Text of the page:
Dementia on the Decline?

November 29, 2016

A recent study involving 21,000 seniors concluded that dementia rates in the US are falling. This large study confirms what other smaller studies already discovered.

Closeup of a happy old man on the wheel chair with a nurse

Among adults 65 years or older, researchers found that dementia decreased from 11.6 percent in 2000 to 8.8 percent in 2012 – a 24% reduction. In other words, an estimated 1.5 million people that were expected to have dementia now appear to have dodged the diagnosis.

This study poses a puzzling picture for researchers, especially in light of the growing rates of obesity, diabetes and other diseases thought to increase one’s risk for dementia.   One possible explanation is that people who are now entering their mid-60s have higher average rates of education, a marker linked to better cognitive health.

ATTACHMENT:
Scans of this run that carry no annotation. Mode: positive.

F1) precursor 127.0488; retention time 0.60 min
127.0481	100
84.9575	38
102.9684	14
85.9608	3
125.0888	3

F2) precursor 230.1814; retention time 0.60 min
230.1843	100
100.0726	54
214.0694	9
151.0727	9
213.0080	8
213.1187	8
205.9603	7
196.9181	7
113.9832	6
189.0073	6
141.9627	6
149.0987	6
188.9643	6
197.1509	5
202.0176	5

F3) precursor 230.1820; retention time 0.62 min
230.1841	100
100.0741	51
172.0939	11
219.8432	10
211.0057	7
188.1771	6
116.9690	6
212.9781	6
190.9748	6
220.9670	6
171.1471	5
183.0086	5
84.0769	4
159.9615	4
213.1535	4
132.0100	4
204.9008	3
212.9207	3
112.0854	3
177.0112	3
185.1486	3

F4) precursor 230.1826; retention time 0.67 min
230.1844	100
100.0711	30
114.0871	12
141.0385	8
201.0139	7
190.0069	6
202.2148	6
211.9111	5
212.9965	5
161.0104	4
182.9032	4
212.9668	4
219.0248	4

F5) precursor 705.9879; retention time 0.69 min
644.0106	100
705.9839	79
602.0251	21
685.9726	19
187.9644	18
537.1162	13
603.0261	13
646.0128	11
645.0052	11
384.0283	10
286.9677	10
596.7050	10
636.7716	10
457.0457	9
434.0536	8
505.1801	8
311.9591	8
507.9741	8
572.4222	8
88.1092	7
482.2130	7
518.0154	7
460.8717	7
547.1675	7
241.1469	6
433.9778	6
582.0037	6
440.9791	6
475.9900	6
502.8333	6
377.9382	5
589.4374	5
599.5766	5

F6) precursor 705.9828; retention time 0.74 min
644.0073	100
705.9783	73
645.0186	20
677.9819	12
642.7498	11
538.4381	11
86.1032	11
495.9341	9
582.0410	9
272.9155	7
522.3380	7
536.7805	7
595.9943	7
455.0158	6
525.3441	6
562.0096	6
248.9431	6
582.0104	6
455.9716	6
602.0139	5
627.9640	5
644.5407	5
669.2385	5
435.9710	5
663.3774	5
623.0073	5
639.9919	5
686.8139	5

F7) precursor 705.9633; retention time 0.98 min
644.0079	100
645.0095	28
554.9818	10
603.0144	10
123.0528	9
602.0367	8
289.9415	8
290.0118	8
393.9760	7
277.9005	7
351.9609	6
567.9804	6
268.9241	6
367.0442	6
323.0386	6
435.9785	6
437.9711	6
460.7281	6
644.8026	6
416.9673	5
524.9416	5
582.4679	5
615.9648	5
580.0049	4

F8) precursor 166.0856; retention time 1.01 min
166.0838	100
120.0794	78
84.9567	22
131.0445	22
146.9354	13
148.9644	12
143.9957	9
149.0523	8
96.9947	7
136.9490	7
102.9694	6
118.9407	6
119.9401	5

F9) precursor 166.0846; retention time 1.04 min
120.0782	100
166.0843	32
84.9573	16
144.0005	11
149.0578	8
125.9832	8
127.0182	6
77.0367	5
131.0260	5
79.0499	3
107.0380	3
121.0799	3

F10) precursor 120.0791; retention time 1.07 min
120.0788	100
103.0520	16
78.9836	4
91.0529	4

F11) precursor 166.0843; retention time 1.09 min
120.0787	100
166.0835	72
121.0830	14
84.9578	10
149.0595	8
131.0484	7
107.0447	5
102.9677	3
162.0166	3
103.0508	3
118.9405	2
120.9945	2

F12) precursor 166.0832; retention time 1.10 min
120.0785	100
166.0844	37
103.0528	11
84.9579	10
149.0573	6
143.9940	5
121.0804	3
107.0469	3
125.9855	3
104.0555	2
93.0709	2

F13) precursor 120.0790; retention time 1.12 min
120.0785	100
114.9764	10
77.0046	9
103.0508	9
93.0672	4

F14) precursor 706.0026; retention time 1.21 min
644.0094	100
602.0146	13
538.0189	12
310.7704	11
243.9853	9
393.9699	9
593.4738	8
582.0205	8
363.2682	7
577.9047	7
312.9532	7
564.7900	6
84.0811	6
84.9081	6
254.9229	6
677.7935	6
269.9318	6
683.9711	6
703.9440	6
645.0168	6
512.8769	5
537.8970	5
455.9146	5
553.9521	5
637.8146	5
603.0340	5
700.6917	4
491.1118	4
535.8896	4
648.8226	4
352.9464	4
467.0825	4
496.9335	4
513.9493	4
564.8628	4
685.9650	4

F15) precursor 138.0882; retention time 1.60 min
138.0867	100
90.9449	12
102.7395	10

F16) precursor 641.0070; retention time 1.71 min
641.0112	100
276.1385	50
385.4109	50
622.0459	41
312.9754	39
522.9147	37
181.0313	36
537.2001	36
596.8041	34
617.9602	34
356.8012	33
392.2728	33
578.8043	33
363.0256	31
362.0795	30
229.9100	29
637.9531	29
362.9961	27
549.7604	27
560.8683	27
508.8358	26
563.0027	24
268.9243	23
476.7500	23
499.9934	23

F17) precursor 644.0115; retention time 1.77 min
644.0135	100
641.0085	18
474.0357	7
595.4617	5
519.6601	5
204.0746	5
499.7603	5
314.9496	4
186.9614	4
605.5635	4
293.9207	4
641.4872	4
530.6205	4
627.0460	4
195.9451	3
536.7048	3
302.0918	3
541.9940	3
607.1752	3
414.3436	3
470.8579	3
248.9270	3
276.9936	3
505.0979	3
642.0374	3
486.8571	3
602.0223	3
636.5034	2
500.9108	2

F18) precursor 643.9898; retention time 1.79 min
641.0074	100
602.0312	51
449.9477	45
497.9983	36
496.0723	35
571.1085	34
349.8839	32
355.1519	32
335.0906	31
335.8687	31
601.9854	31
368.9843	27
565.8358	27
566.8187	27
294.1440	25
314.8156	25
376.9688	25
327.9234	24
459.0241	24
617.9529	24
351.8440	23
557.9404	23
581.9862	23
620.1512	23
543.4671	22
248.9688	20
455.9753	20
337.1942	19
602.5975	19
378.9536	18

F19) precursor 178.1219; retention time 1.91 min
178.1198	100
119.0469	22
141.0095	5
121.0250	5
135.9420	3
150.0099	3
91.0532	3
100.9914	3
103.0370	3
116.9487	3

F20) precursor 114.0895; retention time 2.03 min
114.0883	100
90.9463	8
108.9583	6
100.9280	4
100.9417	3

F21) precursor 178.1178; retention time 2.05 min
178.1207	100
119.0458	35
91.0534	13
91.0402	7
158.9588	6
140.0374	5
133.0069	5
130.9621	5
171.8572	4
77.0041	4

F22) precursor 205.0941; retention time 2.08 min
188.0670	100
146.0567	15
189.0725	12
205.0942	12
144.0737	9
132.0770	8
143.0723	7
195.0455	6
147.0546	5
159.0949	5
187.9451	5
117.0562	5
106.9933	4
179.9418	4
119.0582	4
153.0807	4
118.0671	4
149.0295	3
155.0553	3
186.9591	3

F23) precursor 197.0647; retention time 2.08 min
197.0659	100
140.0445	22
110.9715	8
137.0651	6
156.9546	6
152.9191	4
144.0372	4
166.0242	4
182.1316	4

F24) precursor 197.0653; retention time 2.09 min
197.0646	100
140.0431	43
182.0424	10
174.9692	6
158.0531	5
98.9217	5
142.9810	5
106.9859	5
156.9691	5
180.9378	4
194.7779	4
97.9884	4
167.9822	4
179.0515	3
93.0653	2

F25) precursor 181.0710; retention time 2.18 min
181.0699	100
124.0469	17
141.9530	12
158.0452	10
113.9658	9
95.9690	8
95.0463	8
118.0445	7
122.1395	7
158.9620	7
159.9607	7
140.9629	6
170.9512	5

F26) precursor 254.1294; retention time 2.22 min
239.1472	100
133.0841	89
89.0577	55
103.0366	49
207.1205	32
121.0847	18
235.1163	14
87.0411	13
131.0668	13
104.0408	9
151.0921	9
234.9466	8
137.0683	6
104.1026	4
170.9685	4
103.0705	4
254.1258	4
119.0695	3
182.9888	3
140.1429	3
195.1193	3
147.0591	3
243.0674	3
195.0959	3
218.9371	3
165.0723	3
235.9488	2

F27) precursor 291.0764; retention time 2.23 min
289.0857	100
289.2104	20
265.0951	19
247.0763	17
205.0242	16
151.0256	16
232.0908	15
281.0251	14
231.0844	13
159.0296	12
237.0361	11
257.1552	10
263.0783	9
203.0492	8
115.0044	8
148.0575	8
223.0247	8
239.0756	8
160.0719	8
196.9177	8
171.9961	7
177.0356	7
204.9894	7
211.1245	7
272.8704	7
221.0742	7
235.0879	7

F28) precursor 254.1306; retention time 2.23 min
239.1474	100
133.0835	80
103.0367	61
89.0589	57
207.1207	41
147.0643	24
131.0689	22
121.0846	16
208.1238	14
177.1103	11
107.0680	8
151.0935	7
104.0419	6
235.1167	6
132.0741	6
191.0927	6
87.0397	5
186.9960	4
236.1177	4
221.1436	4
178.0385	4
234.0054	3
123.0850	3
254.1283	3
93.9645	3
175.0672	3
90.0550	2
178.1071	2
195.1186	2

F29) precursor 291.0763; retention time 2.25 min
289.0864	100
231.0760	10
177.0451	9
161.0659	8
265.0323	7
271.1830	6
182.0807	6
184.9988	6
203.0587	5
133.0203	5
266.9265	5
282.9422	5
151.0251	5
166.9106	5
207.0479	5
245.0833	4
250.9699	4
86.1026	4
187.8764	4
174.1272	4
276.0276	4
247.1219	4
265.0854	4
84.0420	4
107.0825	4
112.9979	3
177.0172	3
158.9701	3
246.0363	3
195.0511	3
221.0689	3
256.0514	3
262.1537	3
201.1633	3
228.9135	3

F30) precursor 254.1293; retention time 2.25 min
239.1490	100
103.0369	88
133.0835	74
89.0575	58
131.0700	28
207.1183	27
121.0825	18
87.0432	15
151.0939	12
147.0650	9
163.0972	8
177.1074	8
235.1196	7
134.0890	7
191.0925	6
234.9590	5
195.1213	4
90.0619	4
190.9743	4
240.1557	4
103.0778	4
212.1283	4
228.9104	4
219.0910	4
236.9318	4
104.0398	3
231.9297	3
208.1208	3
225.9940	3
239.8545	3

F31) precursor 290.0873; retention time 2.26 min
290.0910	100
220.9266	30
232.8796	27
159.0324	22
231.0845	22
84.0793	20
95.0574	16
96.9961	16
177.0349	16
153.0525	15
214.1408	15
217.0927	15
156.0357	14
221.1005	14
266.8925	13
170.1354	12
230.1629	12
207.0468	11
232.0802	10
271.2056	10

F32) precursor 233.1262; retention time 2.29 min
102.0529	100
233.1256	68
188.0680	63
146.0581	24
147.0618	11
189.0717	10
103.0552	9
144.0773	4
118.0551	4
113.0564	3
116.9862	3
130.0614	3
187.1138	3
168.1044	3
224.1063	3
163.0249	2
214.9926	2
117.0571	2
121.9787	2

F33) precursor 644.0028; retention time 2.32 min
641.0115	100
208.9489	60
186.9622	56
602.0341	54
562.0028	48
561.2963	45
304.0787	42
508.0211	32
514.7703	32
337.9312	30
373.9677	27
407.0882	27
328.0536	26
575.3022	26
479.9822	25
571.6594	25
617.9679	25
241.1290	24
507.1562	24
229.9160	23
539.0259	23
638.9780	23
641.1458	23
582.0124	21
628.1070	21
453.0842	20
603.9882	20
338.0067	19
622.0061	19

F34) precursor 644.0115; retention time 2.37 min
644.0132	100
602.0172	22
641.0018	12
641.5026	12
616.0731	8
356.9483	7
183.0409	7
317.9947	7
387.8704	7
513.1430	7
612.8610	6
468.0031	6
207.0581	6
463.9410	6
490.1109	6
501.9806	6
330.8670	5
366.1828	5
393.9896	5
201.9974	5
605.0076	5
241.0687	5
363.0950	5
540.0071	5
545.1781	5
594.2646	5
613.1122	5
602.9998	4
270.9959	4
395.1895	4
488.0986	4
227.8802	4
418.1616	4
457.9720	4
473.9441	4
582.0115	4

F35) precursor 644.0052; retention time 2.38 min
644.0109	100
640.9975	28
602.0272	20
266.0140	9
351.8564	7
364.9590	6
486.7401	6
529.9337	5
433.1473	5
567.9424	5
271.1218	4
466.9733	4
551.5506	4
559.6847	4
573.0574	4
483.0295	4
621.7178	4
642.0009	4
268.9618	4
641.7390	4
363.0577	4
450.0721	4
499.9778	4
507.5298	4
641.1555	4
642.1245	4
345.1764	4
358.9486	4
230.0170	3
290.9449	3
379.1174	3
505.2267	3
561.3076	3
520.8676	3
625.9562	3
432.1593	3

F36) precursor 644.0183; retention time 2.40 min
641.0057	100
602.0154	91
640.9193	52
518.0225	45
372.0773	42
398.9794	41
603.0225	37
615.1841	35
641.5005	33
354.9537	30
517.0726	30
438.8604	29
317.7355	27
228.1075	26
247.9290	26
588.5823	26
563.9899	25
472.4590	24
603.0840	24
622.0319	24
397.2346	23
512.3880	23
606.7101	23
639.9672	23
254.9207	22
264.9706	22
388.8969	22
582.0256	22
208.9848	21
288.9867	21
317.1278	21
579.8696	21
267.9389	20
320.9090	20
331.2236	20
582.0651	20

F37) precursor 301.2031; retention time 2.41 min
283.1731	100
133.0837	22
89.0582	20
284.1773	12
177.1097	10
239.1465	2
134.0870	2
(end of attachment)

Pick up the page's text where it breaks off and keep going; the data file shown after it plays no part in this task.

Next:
Doctors can’t predict who will and won’t develop dementia as they age. Yet there are a few things that people of all ages can do to keep their brain healthy and strong. Regular exercise, weight maintenance and a nutritious diet all help. Education is also viewed as helpful because it’s seen as building reserves that help people retain cognitive abilities as they age.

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